Any bedroom furniture you donate will need to be safe and in good working condition. If this does not apply, as with box springs, then there are other ways you can dispose of the furniture including with junk disposable firms or at recycling centers. Goodwill will also take the following in new or a gently used condition:
- Bedroom lamps
- Bed linens
- Bedroom furniture under 25lbs in weight
Where else can you donate a mattress?
If your mattress is in good condition, then there will be many places where you can donate your mattress. The Furniture Bank Network offers a directory of places in North America where you can pass on your unwanted beds, box springs, and furniture.
As well as local charities, your nearby Salvation Army may also be able to take your mattress (including pickup), but contact them first to make sure. Other options include Habitat For Humanity International. You can also make contact with local shelters to see whether they are currently in need of a mattress.
If your mattress is old, yellowing, sagging, or torn, then it should not be donated. These can, however, be recycled or disposed of responsibly. Earth911 has a mattress recycling resource on its website, so you can find a recycling facility local to you. The Mattress Recycling Council is another excellent resource with plenty of information.
Lastly, companies such as 1-800-Got-Junk will take away mattresses that are beyond repair – some even take mattresses with bed bugs, but may have to be treated by a pest controller first before it is accepted.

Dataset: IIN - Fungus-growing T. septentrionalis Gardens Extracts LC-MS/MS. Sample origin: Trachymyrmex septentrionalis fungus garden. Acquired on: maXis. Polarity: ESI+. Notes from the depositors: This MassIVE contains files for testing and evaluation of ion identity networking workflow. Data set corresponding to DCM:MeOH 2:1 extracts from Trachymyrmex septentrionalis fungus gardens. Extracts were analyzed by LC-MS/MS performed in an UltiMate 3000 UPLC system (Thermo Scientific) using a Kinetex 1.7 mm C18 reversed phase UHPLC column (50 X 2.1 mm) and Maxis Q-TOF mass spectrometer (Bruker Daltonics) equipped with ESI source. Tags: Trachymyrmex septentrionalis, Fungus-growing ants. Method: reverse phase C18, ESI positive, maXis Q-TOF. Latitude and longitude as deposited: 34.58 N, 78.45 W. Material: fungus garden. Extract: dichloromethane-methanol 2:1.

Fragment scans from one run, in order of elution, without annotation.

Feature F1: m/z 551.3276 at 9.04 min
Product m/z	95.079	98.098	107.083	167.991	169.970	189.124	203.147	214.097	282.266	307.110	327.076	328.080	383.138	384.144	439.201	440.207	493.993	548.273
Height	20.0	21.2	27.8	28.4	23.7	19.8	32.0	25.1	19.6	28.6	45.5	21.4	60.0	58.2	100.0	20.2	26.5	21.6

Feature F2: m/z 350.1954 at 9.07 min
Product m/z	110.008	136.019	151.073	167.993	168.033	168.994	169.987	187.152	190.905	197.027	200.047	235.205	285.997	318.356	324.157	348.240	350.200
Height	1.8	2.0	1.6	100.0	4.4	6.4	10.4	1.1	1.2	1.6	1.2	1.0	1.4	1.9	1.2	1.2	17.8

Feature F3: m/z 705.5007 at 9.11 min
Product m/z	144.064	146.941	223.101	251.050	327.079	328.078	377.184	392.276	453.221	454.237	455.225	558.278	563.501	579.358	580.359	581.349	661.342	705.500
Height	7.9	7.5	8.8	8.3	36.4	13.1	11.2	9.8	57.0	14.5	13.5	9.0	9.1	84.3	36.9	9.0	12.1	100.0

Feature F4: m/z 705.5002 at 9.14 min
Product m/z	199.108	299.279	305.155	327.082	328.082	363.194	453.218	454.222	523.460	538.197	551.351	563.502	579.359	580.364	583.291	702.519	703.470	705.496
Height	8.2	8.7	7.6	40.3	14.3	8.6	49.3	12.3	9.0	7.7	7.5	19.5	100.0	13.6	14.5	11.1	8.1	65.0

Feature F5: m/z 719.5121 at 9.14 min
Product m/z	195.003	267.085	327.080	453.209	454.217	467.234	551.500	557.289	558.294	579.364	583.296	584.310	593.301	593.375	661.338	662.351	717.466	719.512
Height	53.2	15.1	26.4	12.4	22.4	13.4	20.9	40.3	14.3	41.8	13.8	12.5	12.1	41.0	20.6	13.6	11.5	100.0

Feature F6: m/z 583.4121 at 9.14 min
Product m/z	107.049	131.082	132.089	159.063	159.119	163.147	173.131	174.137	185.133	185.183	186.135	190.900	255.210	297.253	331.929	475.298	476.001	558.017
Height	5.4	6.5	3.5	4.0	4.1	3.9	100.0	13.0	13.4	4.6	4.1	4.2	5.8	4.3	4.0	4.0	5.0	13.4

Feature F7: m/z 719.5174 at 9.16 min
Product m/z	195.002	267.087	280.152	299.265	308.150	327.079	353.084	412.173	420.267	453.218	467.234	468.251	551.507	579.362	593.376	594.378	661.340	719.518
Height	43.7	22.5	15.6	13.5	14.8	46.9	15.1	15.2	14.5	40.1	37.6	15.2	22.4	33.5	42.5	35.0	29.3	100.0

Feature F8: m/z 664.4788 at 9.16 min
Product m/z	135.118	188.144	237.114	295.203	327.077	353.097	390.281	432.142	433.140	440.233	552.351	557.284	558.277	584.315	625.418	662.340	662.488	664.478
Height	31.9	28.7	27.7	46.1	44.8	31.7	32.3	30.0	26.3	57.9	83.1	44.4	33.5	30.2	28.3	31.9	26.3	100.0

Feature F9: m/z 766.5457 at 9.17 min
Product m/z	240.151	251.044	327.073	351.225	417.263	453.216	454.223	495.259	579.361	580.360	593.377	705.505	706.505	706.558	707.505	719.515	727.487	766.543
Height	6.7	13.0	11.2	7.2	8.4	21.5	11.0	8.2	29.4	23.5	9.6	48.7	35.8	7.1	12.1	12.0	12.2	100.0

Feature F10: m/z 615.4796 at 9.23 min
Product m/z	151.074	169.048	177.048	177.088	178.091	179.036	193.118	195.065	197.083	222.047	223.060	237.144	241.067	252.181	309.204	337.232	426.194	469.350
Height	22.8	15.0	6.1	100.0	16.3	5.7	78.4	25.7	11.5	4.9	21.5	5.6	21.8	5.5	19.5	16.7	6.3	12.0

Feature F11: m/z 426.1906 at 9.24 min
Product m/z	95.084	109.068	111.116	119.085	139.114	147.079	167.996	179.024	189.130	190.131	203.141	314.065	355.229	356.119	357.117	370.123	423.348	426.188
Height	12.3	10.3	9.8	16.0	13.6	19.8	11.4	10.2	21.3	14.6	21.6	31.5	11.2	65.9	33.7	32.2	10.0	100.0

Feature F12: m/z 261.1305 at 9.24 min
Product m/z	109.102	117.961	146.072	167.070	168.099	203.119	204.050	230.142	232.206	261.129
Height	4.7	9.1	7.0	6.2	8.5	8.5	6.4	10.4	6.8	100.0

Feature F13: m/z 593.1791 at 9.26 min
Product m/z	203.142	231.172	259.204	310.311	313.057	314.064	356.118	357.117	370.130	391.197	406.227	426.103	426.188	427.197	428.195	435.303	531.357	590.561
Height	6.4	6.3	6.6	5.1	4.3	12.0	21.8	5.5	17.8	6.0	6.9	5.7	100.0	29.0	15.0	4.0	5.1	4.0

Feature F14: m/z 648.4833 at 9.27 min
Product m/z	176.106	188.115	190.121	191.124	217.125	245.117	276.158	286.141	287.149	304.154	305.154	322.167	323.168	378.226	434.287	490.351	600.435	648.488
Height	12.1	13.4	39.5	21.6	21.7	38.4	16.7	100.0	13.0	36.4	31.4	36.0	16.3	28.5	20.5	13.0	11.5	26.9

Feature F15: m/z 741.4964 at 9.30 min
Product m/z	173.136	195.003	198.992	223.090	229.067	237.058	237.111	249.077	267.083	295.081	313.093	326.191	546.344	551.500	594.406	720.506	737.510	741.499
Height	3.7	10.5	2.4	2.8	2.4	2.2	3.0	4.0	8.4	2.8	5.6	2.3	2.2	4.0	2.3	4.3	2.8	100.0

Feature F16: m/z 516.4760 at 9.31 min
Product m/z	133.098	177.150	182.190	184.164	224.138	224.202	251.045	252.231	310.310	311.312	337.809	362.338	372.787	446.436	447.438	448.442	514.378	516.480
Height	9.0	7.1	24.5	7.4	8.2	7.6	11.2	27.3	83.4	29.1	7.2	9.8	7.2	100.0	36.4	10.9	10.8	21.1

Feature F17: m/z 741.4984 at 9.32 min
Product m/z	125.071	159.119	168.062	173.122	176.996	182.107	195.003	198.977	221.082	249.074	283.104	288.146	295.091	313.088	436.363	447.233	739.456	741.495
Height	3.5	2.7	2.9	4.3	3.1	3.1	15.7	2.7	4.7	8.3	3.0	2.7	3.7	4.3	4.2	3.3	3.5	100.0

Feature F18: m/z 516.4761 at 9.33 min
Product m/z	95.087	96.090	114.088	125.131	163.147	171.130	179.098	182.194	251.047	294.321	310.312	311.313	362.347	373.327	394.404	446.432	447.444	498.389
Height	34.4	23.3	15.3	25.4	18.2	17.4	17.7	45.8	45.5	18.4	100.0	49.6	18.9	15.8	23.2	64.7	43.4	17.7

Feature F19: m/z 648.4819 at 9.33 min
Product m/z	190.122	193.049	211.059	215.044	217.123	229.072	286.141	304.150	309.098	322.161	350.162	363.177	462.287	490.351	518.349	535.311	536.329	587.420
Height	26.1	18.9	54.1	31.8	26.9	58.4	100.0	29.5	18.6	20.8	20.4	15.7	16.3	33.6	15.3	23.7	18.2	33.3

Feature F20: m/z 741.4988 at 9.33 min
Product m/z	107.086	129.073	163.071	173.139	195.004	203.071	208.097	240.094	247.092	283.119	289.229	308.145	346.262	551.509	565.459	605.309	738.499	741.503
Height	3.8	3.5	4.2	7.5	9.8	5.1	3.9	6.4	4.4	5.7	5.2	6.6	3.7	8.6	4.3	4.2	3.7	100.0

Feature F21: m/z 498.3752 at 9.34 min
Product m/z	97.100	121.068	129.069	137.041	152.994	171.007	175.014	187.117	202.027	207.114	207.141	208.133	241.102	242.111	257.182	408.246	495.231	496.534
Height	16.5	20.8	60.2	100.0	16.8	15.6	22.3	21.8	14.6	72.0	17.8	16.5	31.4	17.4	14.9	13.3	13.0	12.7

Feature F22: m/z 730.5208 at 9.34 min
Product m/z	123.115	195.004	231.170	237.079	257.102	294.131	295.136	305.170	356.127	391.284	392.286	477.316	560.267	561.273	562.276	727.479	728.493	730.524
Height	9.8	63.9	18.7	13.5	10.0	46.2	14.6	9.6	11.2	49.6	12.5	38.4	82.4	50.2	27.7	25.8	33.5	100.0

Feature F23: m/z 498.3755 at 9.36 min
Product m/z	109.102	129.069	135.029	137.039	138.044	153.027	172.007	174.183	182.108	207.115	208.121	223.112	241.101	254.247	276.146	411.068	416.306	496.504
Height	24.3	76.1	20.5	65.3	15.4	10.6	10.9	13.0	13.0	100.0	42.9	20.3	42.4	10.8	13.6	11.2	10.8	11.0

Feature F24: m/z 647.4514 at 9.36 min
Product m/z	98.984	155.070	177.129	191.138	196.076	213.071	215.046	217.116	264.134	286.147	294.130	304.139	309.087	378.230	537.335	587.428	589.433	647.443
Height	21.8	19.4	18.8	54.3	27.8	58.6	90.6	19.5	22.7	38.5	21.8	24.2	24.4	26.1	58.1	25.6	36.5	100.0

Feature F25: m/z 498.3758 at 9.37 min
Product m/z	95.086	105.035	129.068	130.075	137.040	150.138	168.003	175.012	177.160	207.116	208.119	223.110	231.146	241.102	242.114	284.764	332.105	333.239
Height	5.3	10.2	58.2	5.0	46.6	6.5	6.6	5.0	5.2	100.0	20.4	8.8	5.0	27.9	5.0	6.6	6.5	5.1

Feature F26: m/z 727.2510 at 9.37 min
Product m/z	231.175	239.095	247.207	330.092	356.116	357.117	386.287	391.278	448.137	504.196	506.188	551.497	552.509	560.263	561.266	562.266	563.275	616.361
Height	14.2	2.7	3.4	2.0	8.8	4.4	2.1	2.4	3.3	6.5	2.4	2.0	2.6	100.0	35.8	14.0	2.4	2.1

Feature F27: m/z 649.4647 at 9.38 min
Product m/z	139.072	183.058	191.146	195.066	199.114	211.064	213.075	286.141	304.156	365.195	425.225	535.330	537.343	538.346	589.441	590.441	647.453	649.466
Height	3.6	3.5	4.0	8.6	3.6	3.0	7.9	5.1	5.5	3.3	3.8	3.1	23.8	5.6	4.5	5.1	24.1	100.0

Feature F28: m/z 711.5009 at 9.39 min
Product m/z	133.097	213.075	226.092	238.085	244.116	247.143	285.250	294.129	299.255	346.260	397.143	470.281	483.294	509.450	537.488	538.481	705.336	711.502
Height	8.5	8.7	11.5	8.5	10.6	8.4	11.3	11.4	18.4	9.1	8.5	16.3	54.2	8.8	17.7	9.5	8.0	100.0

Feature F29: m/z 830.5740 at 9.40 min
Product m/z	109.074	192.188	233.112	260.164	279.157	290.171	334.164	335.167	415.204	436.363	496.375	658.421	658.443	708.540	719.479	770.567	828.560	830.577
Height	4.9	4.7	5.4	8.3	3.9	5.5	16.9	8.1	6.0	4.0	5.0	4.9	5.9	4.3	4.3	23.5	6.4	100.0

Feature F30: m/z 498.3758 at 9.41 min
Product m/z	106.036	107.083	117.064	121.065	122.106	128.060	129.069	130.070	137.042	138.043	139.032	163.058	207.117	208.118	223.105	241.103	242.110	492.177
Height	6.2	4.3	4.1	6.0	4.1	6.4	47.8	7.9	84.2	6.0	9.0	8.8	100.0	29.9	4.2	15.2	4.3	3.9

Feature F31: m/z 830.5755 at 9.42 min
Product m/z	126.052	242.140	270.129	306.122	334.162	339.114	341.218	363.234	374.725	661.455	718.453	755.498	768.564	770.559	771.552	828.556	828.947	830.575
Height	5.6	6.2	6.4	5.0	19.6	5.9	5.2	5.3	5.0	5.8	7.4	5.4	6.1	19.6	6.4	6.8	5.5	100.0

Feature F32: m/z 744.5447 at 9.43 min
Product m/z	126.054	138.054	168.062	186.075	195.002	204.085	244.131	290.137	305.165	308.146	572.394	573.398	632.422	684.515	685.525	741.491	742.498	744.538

What to consider before throwing away a mattress
1. Double-check your mattress warranty
The average mattress warranty is 10 years, though some, such as on latex and organic mattresses, come with 25 year warranties. Some brands, such as Nectar, DreamCloud and Avocado Green, offer lifetime warranties. So if your mattress is damaged or defective, first check what the warranty will and won’t cover you for before you think about getting rid of your mattress.
Read more in our feature answering how do mattress warranties work.
2. Take a second look at the condition of the mattress
If the sagging or staining is only light, there are ways to temporarily boost the comfort, support and cleanliness of your mattress until you are in a position to upgrade. Investing in the best mattress topper for your budget can help make an older bed softer, firmer or cooler as needed, while adding pillows to spots with sagging can give you more support.
Learning how to clean a mattress properly is another way to help extend its lifespan. Cleaning it may also get it into a better shape for donation.
If you are ready to invest in a new bed, then take a look at our guide to the best mattresses in a box for every budget, plus the best memory foam mattress for different sleeping positions. We've also highlighted a few of our current favorites below to get you started...
- Our guide to the best side sleeper mattresses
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Grace is an experienced sleep writer and mattress reviewer who also contributes to our sister site TechRadar, among other Future plc brands. She's a big fan of organic sleep products and has recently invested in a wool mattress topper that she quite happily describes as "life-changing." (Hey, we're serious about our sleep products). When she isn't testing mattresses or writing about sleep, Grace enjoys reading and creative writing, and incorporates meditation and yoga into her wellness routine.